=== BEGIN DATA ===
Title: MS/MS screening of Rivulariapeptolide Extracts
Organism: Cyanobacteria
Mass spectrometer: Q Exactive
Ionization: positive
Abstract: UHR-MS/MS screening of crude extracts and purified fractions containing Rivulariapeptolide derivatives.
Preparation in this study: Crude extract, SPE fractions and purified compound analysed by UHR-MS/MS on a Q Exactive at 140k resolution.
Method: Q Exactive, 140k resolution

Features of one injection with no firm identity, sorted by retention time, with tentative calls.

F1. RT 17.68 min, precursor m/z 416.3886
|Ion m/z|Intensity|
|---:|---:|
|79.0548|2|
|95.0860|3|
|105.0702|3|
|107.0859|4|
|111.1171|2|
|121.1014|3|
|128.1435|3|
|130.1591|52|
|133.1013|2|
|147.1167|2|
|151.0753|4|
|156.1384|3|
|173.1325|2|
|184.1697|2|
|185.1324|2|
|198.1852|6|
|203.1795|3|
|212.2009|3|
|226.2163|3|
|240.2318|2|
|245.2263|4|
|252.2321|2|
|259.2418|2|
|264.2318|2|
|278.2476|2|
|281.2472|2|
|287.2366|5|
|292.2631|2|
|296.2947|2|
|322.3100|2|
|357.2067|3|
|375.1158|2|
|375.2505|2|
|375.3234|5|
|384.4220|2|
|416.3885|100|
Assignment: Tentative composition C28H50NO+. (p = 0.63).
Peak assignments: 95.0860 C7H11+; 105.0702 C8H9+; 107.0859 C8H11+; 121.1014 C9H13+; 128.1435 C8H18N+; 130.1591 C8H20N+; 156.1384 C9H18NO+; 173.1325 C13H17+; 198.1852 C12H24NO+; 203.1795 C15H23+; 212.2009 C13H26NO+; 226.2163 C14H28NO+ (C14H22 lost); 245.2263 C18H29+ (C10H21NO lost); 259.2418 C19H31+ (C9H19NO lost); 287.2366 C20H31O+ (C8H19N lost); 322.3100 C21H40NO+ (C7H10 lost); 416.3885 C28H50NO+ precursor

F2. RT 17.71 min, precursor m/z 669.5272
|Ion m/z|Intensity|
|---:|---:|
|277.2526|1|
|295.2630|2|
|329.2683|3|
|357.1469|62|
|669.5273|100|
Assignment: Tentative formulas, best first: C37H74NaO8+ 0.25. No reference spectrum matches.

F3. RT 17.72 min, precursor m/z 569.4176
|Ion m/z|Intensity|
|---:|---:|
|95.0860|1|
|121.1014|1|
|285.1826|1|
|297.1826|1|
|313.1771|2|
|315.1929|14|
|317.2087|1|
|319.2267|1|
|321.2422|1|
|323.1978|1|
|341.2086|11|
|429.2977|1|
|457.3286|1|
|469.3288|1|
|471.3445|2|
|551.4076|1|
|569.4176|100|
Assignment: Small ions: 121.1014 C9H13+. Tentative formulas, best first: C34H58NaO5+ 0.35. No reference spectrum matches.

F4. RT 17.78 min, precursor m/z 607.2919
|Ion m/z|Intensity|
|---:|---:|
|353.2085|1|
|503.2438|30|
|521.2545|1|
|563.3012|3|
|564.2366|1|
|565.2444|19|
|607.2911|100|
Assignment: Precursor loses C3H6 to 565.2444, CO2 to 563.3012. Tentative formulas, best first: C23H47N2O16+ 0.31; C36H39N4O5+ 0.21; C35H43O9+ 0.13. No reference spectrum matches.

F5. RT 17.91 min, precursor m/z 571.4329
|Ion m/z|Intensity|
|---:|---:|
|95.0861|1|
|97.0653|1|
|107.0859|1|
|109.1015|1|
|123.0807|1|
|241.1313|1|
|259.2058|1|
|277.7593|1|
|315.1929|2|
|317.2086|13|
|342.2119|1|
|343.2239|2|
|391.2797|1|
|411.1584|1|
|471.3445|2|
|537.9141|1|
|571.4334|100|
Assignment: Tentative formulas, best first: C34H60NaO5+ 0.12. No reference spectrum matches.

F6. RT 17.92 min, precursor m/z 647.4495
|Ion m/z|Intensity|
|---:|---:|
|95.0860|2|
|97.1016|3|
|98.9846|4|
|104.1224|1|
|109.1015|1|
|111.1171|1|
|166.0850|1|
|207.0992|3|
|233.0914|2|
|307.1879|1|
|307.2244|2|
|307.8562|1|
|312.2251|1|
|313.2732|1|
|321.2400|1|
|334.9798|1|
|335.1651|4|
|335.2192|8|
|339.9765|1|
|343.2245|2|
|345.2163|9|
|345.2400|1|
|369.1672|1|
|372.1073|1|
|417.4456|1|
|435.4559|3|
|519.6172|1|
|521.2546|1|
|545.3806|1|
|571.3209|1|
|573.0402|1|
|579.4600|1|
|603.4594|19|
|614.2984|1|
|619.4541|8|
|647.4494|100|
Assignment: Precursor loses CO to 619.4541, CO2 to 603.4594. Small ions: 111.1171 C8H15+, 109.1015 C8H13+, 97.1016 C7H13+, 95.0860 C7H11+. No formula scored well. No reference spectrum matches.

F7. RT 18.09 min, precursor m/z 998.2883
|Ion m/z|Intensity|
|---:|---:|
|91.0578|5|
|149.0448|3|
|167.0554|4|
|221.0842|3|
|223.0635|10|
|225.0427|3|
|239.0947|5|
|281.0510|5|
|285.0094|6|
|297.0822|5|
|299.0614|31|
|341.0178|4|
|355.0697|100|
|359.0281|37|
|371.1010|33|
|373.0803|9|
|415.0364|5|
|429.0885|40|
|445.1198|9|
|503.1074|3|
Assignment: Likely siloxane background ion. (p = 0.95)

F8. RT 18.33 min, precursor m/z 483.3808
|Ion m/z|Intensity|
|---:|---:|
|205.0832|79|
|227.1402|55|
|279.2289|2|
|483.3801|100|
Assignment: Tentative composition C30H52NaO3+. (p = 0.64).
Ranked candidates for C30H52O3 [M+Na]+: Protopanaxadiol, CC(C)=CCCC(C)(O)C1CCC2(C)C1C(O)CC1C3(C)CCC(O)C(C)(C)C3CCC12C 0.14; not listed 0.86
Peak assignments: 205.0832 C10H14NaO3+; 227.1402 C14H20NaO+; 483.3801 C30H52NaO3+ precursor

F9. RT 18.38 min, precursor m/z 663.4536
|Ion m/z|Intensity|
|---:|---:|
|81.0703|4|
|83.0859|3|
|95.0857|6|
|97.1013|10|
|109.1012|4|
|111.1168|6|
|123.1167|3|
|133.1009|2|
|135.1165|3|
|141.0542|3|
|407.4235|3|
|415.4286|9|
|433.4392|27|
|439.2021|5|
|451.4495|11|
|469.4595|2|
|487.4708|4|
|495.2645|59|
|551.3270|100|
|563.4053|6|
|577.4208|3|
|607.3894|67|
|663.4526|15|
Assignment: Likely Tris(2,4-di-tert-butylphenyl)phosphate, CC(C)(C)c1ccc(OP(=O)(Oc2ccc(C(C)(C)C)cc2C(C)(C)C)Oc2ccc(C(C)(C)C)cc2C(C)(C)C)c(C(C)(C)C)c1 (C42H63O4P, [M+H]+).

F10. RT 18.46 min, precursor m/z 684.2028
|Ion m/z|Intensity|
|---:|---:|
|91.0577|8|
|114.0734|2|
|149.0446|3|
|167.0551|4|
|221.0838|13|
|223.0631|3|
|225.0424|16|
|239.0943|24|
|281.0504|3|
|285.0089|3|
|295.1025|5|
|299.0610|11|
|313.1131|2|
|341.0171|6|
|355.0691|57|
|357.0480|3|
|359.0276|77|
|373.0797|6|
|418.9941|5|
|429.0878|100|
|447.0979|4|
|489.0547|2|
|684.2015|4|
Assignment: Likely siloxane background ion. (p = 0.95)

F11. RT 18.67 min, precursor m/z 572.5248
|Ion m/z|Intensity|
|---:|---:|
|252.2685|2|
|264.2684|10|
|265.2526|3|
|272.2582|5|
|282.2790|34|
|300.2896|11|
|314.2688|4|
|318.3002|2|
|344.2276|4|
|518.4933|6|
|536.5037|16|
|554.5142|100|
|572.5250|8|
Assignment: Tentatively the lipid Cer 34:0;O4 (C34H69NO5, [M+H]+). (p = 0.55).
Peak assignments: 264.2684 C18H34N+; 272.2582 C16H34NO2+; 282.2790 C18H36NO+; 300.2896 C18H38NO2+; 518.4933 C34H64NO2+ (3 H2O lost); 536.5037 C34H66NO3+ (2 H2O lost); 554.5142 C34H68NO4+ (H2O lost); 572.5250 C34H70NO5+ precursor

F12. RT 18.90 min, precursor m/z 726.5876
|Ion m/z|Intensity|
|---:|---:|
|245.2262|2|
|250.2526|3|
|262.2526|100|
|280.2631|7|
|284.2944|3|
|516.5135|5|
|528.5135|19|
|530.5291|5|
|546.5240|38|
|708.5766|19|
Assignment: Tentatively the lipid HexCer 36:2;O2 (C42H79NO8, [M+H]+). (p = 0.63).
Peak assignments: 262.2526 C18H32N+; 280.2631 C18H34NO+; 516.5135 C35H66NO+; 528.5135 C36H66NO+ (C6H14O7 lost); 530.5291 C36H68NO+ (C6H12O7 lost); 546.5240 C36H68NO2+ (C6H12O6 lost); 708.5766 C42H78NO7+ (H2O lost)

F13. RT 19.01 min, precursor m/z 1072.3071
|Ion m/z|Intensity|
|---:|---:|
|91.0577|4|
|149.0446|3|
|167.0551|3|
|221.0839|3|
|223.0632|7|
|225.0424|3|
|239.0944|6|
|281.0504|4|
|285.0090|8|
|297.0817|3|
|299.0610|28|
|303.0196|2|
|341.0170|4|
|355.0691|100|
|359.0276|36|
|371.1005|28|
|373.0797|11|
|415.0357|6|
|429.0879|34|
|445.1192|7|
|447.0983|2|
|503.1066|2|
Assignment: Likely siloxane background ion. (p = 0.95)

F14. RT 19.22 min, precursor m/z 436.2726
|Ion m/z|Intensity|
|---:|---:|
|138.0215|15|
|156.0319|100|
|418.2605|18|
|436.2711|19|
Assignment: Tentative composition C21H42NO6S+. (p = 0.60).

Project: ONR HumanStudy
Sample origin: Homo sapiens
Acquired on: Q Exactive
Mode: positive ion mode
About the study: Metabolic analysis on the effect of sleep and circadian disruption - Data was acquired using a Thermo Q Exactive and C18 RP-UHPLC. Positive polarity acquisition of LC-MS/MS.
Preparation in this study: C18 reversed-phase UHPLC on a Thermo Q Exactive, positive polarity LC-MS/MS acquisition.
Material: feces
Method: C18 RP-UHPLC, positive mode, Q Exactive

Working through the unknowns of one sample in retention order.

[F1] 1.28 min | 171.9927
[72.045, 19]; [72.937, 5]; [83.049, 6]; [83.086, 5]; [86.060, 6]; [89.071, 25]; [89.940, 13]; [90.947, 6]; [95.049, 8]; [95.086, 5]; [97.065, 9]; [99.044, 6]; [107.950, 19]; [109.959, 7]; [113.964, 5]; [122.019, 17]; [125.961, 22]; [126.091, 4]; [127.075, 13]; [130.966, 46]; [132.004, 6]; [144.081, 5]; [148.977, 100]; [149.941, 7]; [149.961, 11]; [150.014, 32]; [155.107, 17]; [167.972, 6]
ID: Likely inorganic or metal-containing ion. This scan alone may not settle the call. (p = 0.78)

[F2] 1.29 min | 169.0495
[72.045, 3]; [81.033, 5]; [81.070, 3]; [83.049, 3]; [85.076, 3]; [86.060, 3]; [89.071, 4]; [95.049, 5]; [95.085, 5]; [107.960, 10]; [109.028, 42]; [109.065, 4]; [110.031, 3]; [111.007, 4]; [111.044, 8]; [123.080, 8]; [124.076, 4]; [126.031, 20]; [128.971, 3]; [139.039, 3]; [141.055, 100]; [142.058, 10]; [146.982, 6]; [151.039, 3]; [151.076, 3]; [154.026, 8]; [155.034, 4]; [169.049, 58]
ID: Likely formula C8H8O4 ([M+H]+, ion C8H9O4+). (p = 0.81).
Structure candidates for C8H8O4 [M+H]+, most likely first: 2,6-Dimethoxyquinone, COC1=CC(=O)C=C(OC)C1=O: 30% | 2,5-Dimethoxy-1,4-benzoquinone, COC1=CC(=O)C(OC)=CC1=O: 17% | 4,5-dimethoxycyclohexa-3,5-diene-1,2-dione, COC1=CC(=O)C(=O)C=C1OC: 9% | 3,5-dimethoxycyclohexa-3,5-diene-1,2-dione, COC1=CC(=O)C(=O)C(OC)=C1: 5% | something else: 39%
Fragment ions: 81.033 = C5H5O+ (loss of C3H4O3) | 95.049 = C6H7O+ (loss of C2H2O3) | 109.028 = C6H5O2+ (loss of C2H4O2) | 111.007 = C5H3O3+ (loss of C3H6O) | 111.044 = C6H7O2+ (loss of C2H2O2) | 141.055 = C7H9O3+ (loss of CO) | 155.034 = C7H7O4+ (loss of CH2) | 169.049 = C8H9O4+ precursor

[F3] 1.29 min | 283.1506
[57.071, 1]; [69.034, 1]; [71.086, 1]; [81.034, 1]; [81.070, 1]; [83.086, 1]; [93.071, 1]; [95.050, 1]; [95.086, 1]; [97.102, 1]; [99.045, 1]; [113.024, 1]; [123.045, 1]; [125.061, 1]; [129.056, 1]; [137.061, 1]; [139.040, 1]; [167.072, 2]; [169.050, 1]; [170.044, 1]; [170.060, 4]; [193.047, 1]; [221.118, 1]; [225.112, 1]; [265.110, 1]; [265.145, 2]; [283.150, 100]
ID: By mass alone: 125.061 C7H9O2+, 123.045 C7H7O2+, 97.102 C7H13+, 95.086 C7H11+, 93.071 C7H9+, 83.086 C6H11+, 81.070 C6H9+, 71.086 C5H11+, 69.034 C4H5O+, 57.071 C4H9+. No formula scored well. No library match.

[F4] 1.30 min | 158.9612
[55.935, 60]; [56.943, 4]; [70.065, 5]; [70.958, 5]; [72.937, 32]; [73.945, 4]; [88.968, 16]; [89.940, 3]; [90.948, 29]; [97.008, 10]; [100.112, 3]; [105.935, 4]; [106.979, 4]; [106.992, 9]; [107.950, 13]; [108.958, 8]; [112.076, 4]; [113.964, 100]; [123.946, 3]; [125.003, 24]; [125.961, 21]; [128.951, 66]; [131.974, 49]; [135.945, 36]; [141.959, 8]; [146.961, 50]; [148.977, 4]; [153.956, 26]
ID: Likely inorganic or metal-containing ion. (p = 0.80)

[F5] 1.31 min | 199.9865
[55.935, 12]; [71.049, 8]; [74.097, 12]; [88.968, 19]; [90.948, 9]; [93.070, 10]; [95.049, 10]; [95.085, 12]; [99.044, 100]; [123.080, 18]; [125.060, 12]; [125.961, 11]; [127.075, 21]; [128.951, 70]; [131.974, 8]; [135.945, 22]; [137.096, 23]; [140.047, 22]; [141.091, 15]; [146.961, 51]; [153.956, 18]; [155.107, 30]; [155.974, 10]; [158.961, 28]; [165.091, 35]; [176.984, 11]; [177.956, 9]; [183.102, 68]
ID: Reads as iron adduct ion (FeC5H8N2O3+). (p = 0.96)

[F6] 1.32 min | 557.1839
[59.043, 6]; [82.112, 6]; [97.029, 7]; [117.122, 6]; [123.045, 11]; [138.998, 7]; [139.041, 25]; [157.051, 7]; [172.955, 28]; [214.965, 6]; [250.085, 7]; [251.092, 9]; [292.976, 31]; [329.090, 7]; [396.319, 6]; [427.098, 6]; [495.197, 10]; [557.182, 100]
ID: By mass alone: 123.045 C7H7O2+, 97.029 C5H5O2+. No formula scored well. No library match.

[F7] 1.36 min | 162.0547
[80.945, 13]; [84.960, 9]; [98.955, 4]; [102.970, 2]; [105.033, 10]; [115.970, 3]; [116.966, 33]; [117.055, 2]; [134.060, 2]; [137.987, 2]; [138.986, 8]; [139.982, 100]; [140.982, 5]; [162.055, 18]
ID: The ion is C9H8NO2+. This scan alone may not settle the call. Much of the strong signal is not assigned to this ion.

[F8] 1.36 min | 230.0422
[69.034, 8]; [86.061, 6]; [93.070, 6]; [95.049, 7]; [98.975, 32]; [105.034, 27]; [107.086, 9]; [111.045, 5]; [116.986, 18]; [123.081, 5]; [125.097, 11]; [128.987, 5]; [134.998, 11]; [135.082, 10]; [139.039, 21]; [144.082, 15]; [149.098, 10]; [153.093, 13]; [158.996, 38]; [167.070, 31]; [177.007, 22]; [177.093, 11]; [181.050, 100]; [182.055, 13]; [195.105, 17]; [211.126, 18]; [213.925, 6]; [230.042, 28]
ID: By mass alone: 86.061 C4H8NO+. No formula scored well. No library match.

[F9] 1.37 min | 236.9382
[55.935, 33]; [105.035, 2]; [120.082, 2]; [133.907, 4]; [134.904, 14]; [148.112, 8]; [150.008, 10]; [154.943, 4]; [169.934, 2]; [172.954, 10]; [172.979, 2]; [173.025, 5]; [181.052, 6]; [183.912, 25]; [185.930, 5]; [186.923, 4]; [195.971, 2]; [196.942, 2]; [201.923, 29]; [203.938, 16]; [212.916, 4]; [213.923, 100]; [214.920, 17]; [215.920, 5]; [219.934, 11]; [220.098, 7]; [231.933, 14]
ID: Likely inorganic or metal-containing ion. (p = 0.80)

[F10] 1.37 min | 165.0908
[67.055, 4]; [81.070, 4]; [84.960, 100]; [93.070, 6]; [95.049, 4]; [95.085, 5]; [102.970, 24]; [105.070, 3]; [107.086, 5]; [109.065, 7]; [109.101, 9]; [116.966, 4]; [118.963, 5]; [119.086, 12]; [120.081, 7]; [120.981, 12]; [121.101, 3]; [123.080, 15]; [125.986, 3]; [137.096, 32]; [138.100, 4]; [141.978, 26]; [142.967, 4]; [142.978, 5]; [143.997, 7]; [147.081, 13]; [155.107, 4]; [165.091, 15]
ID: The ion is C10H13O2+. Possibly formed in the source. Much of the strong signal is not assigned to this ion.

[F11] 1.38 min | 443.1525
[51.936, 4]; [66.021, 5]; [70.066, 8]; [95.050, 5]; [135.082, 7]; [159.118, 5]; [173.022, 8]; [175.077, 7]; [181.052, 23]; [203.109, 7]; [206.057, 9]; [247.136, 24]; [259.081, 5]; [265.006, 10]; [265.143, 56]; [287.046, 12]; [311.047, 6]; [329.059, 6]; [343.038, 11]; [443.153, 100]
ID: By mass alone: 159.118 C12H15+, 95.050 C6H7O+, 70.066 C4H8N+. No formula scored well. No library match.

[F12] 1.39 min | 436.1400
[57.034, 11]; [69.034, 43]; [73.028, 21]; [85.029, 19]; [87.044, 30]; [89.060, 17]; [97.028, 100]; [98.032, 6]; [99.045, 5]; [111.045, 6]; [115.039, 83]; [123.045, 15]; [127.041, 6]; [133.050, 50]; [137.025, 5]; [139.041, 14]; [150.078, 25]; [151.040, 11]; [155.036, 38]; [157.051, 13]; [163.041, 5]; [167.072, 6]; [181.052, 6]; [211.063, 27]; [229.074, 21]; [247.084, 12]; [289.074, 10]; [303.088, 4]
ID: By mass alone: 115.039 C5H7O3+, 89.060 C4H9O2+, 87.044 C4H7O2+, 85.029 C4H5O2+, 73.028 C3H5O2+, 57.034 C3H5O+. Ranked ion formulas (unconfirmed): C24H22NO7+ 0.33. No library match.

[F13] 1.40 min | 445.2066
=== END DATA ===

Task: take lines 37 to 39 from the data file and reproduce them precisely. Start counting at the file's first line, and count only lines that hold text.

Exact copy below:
|281.2472|2|
|287.2366|5|
|292.2631|2|